By Robbie Madsen

Inside the Sixties Scoop scandal - when adoption really means abduction

First Nations man is still looking for answers to his adoption

The Sixties Scoop is the name given to a number of provincial government programs in the 1950s that saw thousands of autochthone children adopted by families from Canada and the United States.

Eko contributor Robbie Madsen is a Cree originally from northern Alberta. When he was aged four he was adopted by a non-indigenous family. Now 47-years-old, he is looking for answers and posits that some of these adoptions could and should be classified as abductions.

Read the CBC's 2016 article Indigenous children for sale: The money behind the Sixties Scoop and learn about a survivor by the name of Marlene Orgeron. She was told  by her adoptive parents that they bought her for $30 000. Taken from her home in Shoal Lake, Manitoba in the 1970’s, she describes what happened to her as "being ripped away". She was sold for cash to white parents.

 

After reading the article myself, I think it would be good at this point to expand on what Ms. Orgeron is describing when she says "ripped away".

Ripped away. Let's look this idiom in Thefreedictionary.com. It means :"To tear something off or away from something else, especially with intense, violent force." The way Ms. Orgeron describes it is far removed from an adoption and sounds more like an abduction, or a kidnapping, wouldn’t you say? Whatever bullshit the governments and foster-care/adoption agencies give people to try and cover their guilt for this part of history, even some of the parents who bought the children for cash are admitting having done so.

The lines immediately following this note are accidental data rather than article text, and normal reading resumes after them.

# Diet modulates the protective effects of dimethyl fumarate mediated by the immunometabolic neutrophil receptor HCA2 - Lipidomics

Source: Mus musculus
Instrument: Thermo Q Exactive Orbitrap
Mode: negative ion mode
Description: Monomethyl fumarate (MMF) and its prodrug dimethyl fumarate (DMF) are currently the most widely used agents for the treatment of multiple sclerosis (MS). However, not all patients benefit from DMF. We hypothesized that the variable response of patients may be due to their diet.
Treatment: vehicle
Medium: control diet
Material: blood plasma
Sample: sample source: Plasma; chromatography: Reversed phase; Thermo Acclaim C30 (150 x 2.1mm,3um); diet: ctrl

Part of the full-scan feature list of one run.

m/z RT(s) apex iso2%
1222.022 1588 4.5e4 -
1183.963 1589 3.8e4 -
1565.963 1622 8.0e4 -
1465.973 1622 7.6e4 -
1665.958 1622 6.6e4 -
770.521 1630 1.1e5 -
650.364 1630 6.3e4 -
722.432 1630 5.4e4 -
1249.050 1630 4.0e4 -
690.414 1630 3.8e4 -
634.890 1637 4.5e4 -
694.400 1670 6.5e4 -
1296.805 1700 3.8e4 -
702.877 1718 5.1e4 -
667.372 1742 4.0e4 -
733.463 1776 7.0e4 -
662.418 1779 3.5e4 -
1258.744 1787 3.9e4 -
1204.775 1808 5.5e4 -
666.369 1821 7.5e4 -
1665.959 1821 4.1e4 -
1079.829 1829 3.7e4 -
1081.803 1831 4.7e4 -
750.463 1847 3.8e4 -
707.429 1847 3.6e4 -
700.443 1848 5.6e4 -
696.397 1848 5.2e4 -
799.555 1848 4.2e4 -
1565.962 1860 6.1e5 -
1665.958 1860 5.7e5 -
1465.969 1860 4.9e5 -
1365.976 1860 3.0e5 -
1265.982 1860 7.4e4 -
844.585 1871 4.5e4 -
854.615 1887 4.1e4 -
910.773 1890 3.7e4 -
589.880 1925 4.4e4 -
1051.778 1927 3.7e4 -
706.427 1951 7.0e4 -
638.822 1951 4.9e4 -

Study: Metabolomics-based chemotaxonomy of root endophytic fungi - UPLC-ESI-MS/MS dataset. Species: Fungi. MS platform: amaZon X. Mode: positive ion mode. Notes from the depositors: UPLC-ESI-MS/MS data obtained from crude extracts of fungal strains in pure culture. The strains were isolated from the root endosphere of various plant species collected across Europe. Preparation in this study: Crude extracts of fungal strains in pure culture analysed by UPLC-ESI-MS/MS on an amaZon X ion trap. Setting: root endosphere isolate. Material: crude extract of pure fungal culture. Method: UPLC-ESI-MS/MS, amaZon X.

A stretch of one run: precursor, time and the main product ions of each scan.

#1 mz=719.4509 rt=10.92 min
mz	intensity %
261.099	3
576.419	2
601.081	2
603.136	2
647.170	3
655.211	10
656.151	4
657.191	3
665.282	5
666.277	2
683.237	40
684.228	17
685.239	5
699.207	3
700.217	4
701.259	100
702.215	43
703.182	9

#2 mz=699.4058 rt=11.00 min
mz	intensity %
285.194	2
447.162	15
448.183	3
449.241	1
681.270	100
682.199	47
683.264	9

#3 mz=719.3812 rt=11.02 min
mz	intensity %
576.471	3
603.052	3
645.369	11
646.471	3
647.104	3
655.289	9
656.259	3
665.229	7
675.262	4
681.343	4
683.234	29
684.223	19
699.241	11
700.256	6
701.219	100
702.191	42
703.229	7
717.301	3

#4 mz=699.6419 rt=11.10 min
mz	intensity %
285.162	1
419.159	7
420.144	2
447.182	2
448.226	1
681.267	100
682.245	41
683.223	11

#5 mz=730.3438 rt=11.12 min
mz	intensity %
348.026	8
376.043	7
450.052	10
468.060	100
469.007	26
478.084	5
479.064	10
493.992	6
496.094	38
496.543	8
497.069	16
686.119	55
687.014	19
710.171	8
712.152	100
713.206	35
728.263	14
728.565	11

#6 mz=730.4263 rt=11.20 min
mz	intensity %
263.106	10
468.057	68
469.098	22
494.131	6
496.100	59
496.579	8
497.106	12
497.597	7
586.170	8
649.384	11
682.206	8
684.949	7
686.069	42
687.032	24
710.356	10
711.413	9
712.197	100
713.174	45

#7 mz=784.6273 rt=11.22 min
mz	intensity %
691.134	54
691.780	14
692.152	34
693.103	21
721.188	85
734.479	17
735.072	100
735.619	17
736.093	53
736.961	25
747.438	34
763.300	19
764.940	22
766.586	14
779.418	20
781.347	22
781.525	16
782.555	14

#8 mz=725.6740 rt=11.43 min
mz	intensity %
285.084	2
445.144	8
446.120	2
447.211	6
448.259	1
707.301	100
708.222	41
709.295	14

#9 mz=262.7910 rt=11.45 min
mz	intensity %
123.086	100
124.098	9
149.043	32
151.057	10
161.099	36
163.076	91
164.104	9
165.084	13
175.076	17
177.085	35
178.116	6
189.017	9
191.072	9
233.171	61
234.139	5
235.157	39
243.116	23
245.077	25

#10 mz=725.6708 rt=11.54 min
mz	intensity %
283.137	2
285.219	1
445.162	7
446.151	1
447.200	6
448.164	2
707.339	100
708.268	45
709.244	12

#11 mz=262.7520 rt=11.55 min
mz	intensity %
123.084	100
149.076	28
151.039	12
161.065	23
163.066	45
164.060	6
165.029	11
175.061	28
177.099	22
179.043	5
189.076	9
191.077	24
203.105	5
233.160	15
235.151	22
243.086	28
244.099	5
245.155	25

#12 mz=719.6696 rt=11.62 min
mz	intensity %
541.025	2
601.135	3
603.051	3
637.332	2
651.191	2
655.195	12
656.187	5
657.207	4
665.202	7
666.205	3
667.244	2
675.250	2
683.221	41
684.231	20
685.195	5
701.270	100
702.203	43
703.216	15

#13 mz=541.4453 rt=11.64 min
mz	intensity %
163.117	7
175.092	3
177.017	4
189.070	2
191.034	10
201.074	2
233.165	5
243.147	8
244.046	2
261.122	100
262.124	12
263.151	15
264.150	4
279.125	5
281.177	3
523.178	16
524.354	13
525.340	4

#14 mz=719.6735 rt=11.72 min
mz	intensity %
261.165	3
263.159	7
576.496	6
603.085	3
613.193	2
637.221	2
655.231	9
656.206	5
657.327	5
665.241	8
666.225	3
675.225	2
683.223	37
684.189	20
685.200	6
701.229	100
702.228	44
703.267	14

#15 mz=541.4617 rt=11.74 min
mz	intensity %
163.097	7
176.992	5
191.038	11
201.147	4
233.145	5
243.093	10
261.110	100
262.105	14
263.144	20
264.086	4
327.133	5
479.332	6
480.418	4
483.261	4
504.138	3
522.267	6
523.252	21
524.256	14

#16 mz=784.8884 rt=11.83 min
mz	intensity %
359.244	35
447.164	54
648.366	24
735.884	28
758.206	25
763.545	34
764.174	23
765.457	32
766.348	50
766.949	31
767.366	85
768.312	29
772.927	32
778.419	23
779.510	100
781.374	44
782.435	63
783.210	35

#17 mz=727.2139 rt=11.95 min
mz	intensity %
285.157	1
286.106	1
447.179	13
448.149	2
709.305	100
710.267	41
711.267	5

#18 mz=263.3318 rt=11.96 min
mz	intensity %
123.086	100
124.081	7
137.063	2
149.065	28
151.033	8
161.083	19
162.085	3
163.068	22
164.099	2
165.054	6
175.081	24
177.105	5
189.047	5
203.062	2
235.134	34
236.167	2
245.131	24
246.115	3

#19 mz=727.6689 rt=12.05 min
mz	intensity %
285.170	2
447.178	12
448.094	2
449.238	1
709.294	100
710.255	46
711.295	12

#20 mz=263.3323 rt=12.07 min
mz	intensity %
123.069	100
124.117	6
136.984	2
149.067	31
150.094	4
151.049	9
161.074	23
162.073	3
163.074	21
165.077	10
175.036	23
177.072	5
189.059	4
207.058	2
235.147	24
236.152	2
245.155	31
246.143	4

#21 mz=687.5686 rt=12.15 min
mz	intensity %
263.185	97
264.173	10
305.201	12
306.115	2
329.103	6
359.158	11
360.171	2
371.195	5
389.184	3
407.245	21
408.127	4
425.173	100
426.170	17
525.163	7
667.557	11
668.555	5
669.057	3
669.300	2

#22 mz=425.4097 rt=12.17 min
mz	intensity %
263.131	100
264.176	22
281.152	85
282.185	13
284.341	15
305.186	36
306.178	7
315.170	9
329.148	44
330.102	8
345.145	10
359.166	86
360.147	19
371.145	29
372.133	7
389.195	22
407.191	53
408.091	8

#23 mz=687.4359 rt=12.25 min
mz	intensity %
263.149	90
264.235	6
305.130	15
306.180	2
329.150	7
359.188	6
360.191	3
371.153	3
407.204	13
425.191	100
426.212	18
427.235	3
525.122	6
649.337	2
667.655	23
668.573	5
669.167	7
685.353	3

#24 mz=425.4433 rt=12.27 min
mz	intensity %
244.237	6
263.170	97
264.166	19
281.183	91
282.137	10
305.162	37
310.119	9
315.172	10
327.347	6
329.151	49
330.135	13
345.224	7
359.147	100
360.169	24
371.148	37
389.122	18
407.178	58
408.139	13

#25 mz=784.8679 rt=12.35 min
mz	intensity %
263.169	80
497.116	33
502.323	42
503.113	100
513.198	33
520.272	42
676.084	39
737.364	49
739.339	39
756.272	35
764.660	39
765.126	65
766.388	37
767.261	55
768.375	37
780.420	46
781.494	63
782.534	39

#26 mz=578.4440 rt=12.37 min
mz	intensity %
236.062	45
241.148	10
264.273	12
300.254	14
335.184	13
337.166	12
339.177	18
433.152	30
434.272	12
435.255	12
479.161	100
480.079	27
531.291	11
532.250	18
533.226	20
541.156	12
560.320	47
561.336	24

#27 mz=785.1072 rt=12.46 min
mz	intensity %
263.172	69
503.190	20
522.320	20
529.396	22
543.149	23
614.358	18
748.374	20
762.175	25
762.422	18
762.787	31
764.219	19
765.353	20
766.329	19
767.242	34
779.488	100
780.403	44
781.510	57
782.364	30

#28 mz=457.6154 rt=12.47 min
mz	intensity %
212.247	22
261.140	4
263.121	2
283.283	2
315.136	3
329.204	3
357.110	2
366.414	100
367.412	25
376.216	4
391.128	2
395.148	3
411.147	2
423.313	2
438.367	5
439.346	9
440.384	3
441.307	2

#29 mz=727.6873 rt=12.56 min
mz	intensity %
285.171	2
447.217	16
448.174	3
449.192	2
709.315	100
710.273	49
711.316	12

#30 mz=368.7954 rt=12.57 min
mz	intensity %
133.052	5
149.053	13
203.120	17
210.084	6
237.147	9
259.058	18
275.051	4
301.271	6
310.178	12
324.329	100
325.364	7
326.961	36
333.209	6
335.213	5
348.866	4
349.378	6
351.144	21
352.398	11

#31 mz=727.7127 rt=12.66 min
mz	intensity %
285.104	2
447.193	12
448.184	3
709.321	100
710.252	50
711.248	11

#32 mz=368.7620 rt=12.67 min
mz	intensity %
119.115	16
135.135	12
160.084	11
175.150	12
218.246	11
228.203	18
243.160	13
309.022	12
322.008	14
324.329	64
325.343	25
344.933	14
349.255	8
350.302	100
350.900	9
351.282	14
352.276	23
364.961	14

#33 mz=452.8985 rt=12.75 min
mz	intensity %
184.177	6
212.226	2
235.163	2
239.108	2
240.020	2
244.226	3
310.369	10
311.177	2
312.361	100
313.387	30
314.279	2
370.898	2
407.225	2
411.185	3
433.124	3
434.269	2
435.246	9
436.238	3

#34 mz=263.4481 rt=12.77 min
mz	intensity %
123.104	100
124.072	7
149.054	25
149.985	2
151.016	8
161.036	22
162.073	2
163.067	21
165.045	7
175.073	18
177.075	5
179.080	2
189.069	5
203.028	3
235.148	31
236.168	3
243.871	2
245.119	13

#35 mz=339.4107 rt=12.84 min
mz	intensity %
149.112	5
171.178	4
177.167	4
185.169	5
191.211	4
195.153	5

What's more, the fact Ms. Orgeron’s adoptive parents are from Louisiana, and she from Manitoba, shows the active and conscious partnership Canada had with the United States when it came to cash sales of Aboriginal children.

In the article, we read that a former chief of Long Plain First Nation actually saw newspaper ads from U.S. adoption agencies recruiting "Indian" children from Manitoba. Let that sink in. And then read the following from justice.gc.ca:

 

'Trafficking of a person under the age of eighteen years (section 279.011) carries a maximum penalty of life imprisonment and a mandatory minimum penalty of 6 years where the offence involved kidnapping, aggravated assault, aggravated sexual assault or death, and a maximum penalty of 14 years and a mandatory penalty of 5 years in all other cases.'

And then there is:

'Receiving a Financial or other Material Benefit for the purpose of committing or facilitating trafficking in persons – child victim (section 279.02(2)) carries a maximum penalty of 14 years imprisonment and a mandatory minimum penalty of 2 years.'

 

My friend was right when he said "Sooo... it’s human trafficking." It sure is, and by what we see in section 279.011, in Canada, offences like these can be punished as seriously as they punish for murder, and will at least carry federal incarceration for anybody convicted of them.

In Ms. Orgeron’s case, the kidnapping part of the trafficking offence happened when she was snatched away from her home in Shoal Lake. And, the "receiving a financial or other material benefit" part of it, happened when she was sold for  $30,000 to her adoptive parents. 

About the author:  Robbie Madsen is a writer, singer/songwriter, and Two-Spirit Cree originally from northern Alberta. The past few years has seen him explore and learn about his Two-Spirit side, about its rich and interesting heritage, and his various roles in the community and what is expected of him. For the past ten years, he has been writing a book called Insanity & Lies – Goodbye, Sixties Scoop. He was recently featured in a Hip-Hop song, Come Home.

Other texts by Robbie Madsen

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